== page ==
French ex-budget minister on trial for tax fraud

February 8, 2016 12:26 pm
Shares

,

Former French budget minister Jerome Cahuzac faces up to seven years in jail and two million euros in fines if found guilty of stashing offshore his earnings from a lucrative hair-transplant business he ran with his now ex-wife/AFP
Former French budget minister Jerome Cahuzac faces up to seven years in jail and two million euros in fines if found guilty of stashing offshore his earnings from a lucrative hair-transplant business he ran with his now ex-wife/AFP
PARIS, France, Feb 8 – Former French budget minister Jerome Cahuzac, who resigned in disgrace in 2013 after admitting to having a secret Swiss bank account, goes on trial Monday for tax fraud.

The 63-year-old faces up to seven years in jail and two million euros (Sh227mn) in fines if found guilty of stashing offshore his earnings from a lucrative hair-transplant business he ran with his now ex-wife.

The Cahuzac scandal was the first of a series that have tarnished the presidency of Francois Hollande, who had promised a squeaky clean government after succeeding Nicholas Sarkozy, the subject of several graft investigations, in May 2012.

A media scrum is expected to descend on the court for the start of the trial, even if an opening defence gambit may prompt a delay of several months.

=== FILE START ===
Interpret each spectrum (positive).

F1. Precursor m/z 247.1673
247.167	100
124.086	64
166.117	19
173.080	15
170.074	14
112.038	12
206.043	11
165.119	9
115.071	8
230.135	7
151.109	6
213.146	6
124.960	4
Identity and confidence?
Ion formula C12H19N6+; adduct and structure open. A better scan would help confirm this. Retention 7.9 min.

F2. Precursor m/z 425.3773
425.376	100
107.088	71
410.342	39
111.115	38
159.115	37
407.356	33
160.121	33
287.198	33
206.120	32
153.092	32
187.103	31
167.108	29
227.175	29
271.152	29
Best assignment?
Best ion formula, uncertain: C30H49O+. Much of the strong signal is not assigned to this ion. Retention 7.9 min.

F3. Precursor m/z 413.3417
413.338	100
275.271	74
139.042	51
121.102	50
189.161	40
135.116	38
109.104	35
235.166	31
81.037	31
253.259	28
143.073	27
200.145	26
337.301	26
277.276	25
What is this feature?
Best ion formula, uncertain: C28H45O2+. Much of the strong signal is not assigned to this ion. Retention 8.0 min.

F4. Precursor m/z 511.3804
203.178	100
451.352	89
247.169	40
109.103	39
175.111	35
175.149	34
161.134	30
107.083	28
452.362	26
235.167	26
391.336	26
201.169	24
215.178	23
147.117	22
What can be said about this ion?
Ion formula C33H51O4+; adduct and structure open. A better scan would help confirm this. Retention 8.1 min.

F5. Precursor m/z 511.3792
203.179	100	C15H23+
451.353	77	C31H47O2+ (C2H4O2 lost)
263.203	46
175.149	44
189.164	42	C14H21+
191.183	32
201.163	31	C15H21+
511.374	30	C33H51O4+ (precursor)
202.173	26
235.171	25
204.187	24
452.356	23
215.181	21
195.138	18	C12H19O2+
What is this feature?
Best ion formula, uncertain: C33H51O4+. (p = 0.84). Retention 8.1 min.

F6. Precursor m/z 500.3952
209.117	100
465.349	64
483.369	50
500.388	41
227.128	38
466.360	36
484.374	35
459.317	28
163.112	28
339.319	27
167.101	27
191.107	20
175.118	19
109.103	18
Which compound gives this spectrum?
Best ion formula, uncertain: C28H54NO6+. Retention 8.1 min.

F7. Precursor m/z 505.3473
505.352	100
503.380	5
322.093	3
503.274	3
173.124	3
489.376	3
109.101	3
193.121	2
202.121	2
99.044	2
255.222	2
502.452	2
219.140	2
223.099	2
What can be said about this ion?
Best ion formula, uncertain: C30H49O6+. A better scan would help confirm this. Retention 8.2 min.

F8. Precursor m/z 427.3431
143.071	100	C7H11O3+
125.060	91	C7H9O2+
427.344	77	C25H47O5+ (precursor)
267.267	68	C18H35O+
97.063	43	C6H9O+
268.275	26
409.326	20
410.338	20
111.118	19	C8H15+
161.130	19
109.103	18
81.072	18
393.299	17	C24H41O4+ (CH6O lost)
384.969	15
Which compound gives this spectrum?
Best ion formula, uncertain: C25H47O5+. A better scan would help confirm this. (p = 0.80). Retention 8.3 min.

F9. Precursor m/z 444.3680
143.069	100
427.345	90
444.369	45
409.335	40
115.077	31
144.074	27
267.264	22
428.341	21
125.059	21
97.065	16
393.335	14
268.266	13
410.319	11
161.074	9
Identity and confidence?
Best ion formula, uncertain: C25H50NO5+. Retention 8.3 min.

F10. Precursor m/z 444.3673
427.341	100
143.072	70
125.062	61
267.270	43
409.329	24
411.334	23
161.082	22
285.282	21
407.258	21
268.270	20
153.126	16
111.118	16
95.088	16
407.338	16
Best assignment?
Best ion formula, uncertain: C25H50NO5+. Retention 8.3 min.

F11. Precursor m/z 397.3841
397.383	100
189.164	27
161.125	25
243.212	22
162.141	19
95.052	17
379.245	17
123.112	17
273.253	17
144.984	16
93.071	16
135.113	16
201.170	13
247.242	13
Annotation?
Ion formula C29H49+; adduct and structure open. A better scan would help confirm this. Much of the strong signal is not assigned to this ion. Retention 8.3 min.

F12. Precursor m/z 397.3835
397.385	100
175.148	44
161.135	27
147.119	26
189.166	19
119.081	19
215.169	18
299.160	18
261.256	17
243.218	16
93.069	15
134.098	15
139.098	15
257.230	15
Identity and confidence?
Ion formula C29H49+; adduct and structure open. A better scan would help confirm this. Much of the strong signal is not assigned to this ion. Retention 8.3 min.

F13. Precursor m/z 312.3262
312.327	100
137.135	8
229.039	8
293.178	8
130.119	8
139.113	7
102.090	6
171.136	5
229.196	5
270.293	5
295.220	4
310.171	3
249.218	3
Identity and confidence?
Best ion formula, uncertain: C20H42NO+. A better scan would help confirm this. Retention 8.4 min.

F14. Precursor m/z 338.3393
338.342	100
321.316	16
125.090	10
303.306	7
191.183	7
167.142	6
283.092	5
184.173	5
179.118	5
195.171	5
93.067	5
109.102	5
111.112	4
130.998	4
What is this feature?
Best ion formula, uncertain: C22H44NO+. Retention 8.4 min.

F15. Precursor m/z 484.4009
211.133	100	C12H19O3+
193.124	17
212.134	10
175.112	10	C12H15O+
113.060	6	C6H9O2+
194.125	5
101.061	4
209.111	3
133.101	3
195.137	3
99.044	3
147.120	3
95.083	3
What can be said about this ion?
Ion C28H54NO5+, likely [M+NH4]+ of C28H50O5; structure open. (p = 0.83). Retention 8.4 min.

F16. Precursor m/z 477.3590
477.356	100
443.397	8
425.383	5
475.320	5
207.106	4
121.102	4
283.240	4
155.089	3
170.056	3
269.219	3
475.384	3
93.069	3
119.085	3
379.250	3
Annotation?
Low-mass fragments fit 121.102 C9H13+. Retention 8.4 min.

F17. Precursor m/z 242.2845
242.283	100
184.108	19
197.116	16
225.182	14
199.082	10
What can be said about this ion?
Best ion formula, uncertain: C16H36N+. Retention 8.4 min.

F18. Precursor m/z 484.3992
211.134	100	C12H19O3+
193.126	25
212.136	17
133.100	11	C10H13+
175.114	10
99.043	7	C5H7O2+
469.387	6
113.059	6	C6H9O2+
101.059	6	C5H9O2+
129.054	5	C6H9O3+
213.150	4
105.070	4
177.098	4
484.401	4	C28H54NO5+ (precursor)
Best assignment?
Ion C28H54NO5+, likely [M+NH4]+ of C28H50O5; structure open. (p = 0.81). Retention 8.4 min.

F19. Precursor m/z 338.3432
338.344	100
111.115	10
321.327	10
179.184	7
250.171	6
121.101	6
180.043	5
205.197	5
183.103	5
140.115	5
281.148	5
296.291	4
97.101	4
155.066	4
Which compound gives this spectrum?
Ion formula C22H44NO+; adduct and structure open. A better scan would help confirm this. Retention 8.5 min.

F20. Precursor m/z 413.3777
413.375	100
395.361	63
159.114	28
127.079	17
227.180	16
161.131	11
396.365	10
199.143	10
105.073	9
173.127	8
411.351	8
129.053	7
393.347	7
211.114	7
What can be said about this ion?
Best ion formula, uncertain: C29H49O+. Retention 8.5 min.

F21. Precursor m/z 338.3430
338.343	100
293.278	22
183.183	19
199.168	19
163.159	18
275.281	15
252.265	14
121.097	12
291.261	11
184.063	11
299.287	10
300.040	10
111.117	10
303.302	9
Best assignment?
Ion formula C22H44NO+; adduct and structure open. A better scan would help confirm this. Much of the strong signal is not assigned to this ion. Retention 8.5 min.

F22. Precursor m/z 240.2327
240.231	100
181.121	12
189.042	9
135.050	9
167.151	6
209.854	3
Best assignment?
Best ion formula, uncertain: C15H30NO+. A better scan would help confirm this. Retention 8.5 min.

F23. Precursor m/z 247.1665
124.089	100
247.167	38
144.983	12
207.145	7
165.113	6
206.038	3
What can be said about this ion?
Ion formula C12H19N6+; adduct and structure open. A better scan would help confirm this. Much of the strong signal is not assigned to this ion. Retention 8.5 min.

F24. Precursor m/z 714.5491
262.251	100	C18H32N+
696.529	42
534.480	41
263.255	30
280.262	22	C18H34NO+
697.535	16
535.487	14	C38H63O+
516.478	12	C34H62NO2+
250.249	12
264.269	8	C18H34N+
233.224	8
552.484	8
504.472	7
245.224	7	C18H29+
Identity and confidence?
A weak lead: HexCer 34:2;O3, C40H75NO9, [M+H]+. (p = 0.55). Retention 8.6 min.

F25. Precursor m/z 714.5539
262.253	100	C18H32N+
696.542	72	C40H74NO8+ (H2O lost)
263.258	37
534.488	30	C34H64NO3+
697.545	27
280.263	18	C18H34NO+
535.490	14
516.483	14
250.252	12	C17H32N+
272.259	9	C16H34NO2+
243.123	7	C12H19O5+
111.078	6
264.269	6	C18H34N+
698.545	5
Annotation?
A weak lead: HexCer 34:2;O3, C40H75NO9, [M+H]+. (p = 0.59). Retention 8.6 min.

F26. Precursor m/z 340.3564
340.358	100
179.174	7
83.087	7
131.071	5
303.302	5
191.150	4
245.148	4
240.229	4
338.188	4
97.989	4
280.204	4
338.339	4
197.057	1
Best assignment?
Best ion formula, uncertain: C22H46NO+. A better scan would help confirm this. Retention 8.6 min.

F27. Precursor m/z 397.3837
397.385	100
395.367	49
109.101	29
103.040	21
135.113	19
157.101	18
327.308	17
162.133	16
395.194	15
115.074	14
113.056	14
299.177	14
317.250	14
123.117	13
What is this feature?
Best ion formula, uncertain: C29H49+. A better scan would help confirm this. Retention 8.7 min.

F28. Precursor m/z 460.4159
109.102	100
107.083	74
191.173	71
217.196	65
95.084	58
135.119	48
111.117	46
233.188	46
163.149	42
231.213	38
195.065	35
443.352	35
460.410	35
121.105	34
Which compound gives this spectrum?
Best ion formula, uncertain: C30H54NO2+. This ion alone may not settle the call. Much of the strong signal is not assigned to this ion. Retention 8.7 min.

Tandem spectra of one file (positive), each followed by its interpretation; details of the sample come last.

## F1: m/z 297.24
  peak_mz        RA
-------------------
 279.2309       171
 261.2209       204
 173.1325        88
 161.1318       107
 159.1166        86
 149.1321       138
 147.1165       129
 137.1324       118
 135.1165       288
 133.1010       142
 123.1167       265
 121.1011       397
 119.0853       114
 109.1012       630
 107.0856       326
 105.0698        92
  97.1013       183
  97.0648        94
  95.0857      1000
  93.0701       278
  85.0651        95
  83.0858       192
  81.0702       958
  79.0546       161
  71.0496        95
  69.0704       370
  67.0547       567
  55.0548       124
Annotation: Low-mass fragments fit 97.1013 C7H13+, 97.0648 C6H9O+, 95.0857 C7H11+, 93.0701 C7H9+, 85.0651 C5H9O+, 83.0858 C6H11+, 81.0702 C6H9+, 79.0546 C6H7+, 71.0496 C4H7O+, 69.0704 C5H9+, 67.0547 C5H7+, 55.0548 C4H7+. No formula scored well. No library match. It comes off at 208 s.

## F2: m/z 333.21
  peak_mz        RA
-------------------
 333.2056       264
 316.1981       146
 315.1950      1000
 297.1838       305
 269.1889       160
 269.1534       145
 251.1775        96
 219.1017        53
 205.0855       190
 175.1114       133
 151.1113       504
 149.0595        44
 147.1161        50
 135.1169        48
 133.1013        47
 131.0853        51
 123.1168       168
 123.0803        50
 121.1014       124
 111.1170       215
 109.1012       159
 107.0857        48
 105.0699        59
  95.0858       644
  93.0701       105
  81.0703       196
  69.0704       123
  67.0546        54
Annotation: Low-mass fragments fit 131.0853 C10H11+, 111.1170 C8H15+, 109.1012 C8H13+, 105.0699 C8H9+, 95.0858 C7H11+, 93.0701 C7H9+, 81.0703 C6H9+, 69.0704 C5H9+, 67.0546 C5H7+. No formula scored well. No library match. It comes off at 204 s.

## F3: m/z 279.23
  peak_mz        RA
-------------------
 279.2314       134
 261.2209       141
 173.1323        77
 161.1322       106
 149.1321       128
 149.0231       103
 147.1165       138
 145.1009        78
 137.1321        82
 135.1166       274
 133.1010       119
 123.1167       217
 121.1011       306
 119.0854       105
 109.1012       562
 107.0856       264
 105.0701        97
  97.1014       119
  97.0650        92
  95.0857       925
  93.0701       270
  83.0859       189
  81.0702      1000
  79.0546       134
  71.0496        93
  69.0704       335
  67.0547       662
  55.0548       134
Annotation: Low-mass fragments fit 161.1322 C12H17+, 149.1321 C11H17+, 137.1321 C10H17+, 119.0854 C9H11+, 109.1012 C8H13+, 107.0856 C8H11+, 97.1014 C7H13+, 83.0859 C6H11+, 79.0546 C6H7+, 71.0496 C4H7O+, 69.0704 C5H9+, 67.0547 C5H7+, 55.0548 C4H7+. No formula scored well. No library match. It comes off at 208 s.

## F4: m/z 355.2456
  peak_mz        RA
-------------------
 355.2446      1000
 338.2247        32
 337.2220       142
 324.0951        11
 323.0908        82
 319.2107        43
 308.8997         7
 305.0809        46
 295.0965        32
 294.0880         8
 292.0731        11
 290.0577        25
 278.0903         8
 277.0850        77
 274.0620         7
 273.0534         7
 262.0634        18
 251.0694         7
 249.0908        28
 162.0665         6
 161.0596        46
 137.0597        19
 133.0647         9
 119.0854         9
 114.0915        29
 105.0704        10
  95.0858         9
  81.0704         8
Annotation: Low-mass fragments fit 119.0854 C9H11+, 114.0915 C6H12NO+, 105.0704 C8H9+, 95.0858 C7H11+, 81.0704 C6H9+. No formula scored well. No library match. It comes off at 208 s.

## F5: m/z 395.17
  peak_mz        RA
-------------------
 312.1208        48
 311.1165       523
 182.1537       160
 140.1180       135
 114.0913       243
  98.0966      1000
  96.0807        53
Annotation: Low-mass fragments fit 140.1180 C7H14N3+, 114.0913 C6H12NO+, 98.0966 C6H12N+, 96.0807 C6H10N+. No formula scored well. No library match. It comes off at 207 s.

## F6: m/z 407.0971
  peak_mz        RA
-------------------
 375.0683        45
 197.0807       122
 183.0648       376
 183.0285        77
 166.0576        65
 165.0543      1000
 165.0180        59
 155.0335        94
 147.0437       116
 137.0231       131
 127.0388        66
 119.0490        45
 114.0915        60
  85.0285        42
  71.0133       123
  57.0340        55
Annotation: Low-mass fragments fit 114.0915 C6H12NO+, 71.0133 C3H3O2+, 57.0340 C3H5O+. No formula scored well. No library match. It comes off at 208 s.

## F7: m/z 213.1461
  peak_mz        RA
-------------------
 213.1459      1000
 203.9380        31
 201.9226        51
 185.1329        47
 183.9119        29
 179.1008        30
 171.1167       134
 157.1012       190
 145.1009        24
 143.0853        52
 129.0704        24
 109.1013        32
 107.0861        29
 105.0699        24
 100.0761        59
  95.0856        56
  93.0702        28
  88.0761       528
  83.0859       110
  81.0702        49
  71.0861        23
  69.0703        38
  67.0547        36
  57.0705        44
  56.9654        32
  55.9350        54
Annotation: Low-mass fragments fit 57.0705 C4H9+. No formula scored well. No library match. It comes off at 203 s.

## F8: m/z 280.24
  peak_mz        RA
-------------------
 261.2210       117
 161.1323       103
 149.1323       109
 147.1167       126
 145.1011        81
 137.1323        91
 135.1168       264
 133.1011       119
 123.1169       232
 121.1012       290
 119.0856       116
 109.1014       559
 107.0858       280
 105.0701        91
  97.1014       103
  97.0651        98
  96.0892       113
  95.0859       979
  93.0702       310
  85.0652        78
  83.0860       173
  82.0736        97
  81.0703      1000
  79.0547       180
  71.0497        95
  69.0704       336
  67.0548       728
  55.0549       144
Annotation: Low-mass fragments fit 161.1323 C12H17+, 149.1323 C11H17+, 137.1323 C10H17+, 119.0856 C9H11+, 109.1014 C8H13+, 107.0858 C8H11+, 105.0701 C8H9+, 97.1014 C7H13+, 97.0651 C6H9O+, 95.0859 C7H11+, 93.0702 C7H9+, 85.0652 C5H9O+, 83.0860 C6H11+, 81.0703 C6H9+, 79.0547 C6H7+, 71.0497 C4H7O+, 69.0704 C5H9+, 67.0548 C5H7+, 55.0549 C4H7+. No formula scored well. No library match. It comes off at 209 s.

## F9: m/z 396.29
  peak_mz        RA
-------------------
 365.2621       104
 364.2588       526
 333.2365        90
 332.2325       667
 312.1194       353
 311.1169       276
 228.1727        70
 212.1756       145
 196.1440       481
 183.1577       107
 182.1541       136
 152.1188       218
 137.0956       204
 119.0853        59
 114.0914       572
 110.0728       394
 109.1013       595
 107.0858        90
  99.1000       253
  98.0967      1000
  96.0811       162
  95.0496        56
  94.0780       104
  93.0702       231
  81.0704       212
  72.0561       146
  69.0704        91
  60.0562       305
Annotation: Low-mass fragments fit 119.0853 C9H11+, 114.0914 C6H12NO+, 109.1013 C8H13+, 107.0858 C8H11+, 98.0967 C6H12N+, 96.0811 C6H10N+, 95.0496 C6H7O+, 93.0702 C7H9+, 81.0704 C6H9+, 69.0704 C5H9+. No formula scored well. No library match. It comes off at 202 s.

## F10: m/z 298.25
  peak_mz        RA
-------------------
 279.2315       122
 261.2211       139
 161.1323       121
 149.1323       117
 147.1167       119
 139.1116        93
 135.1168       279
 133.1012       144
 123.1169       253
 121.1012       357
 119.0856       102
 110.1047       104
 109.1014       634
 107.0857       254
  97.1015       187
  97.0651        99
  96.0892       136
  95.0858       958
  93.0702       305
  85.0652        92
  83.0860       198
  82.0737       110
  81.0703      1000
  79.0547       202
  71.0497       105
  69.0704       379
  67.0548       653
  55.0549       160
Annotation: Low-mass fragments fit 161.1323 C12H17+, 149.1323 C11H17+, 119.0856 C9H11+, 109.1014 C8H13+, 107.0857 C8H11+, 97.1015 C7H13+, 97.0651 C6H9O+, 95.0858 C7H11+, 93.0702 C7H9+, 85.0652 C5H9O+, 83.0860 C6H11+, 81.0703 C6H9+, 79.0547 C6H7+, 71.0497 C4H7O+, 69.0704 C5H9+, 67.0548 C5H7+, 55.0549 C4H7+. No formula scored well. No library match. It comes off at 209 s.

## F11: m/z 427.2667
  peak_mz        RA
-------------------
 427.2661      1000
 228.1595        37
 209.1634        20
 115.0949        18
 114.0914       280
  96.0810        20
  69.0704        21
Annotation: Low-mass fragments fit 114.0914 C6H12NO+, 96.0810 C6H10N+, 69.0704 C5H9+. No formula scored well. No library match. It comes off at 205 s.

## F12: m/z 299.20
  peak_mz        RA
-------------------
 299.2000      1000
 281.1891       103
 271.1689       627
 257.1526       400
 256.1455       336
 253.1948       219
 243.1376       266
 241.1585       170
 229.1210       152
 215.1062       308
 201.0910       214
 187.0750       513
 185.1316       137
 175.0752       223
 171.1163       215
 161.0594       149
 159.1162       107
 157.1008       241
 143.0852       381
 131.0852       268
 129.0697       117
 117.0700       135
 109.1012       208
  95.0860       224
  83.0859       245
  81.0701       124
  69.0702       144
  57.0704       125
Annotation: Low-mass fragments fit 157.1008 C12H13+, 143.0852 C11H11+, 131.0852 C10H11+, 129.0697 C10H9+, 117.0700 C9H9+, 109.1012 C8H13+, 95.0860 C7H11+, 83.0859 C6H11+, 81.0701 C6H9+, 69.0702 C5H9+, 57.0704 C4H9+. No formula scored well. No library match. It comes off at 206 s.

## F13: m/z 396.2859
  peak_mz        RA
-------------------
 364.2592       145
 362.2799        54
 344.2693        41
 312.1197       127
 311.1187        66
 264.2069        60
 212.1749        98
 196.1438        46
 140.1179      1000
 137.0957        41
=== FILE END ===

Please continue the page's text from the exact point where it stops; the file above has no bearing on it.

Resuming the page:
The spectacular scandal saw Hollande initially backing Cahuzac’s vehement denials after the Mediapart news website first broke the story in December 2012, posting a compromising audio recording.

Cahuzac – whose remit had included cracking down on tax fraud – promptly lodged a defamation suit against Mediapart.

But the trained surgeon, still protesting his innocence, resigned his post after a formal investigation was launched in March 2013.

Two weeks later, he dramatically confessed to having held the account with Swiss banking giant UBS and said he was “consumed by remorse”.

Cahuzac was immediately hounded by the media, telling a newspaper he had to move “every two days” to escape the glare.

The scandal prompted Hollande to order his ministers to disclose their personal wealth, a first in France, where personal finances are rarely discussed and the wealth of public officials had long been considered a private matter.

Shares
Part 1 | Part 2

Latest Articles

Most Viewed